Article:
Image Processing Reference
In-Depth Information
due to a large number of constituent bands, and unavailability of any reference
image. We also address the problem of evaluation of different techniques for fusion
of hyperspectral data. The highlights of the topic are discussed below.
First, we provide an overview of the process of image fusion. We familiarize the
readers with various concepts related to image fusion. Then we discuss several
techniques of generalized image fusion, and specific techniques of hyperspectral
image fusion. We also brief the readers with some of the performance measures
for quality assessment of fusion techniques.
For an effective visualization of the entire hyperspectral data cube, it is natu-
rally expected that the fused image should retain as many features of the data
as possible. One would especially like to preserve the weak features of the data
during the process of fusion for a better visualization of the scene. Most of the
fusion techniques generate the resultant image as a weighted linear combination
of the set of input hyperspectral bands where the choice of weights is the most
critical aspect. We discuss a methodology that assigns appropriate weightage to
the weak textures in the data so that these can be prominently represented in the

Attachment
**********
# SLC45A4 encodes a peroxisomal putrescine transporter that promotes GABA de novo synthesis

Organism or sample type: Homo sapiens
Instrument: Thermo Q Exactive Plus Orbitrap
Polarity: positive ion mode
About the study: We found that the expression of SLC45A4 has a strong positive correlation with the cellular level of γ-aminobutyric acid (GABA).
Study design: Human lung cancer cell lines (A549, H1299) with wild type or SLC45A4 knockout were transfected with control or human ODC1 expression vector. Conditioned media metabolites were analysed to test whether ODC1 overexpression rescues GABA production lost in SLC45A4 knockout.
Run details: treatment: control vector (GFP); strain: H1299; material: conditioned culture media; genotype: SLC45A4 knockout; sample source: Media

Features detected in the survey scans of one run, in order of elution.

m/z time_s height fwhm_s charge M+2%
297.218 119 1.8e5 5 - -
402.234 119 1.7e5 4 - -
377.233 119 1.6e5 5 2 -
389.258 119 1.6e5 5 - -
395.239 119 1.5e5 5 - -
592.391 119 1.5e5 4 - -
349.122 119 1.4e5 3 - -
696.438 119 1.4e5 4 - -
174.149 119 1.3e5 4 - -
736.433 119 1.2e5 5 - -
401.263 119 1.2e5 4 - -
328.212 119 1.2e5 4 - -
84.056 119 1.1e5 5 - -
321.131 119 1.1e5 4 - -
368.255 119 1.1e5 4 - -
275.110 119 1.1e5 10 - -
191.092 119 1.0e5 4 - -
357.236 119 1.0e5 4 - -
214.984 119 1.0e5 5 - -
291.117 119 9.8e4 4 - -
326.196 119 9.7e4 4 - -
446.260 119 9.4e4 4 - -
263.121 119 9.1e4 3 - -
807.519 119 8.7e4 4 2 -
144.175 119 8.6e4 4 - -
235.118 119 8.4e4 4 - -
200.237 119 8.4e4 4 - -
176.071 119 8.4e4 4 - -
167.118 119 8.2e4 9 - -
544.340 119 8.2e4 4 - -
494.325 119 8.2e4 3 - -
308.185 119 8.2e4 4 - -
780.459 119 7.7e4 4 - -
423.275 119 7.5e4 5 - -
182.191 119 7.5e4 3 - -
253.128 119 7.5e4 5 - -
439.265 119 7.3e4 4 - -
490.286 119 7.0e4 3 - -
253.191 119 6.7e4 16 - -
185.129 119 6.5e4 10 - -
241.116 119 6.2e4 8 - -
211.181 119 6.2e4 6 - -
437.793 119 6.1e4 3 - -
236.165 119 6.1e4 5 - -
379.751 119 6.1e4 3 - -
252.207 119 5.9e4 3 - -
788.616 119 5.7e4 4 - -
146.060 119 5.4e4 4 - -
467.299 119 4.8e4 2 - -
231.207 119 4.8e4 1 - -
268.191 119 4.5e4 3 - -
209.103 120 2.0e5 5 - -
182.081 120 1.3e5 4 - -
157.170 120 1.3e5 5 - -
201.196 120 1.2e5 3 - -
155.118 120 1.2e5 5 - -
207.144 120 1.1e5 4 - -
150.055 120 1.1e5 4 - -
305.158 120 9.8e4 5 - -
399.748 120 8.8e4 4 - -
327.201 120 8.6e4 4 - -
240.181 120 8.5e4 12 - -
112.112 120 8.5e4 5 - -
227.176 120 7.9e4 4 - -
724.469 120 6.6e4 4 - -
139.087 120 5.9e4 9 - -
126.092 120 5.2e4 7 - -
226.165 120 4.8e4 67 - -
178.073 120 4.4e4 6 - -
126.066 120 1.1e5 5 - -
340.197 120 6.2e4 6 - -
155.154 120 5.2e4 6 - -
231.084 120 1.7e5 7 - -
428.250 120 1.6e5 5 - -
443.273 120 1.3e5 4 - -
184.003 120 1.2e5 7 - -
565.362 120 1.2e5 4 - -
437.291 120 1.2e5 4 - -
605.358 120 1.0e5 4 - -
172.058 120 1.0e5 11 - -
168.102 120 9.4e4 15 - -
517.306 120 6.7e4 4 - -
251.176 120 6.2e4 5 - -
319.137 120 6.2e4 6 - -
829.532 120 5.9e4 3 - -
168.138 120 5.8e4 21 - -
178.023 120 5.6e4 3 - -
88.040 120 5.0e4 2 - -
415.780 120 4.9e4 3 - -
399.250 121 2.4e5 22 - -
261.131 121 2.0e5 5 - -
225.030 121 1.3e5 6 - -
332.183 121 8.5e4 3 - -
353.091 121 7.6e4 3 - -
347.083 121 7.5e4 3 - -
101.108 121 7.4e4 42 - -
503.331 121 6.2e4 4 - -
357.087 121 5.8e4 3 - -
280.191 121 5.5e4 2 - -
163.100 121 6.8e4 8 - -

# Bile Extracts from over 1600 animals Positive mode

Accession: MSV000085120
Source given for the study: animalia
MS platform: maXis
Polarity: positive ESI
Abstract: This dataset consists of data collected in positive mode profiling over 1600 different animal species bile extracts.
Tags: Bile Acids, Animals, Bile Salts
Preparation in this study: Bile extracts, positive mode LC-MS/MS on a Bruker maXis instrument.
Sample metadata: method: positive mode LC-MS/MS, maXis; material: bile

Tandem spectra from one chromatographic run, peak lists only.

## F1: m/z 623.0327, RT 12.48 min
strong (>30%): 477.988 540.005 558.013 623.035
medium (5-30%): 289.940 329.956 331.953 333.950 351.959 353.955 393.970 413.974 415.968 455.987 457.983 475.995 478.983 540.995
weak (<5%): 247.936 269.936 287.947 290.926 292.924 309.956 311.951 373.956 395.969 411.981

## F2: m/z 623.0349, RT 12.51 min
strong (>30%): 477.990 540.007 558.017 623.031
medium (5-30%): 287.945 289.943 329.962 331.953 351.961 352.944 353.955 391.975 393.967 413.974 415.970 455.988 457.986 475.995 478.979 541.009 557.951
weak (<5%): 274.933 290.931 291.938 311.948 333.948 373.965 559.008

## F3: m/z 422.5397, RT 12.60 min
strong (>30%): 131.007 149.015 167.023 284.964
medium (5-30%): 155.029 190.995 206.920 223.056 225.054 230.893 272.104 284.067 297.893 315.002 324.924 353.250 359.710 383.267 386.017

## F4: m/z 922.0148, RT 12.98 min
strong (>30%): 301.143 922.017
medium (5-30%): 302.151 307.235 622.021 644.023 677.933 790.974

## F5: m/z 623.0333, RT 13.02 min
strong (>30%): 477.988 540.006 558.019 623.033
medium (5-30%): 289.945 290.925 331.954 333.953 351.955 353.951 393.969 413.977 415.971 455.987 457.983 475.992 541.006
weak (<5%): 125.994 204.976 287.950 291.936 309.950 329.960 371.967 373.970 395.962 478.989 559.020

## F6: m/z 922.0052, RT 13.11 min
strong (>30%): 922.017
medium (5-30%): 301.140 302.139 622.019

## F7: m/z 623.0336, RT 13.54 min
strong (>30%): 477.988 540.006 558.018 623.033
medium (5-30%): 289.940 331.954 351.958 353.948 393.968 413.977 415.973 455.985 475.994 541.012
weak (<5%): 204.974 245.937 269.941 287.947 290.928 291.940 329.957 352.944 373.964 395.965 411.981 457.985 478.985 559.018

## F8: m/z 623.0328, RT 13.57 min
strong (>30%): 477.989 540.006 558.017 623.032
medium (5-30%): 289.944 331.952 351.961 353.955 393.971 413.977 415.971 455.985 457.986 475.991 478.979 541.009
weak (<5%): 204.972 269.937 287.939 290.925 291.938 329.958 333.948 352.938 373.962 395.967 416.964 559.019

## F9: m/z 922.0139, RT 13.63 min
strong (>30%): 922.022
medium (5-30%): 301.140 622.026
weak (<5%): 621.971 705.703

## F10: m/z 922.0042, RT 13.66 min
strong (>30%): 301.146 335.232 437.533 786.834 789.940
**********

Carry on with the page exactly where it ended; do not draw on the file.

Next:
fused image. We explain the use of an edge-preserving filter known as bilateral
filter to extract the textural content of the hyperspectral data. We define the fusion
weight for every individual pixel based on the amount of textural content at that
location obtained as the difference between the original pixel and the output of the
bilateral filtering at the same location. Through this weighing scheme, we assign
higher weights to the weak edges and features in the data that exist over a very
few bands as they might get lost in the process of fusion otherwise.
Fusion of hyperspectral data involves processing over nearly 200
bands. For
processing all the bands together, one is required to read the entire hyperspectral
data cube into the memory. Due to a high volume of the data, the memory require-
ment often goes beyond a few hundreds of megabytes. Furthermore, when a large
number of bands are being used together to assign weights, some pixels might get
assigned with very small values even comparable to the truncation limits of the
storage system. This leads to a risk of loosing the contribution of some of the pix-
els towards the final result. We discuss a hierarchical scheme of fusion to prevent
the aforementioned problems of hyperspectral image fusion. In this scheme, we
split the hyperspectral data into several subsets where each of the subset contains
nearly 10% of the original number of bands. We fuse these subsets independently
using the bilateral filtering-based solution. Since only a smaller chunk of the data
is required, the problems of memory requirement and smaller weights are circum-
vented in this scheme. Also, the fusion of each subset is independent of other, which
provides a scope for possible parallelization in order to speed up the entire process.
Most pixel-based fusion techniques compute the fusion weight for every pixel in
every band of the input hyperspectral image. The adjacent bands in hyperspectral
image exhibit a very high degree of spatial correlation as they depict the reflectance
response of the scene over contiguous wavelength bands. The successive bands,
thus, contribute a very little additional information towards the fusion process.
Therefore, the addition of such bands brings a nominal information gain to the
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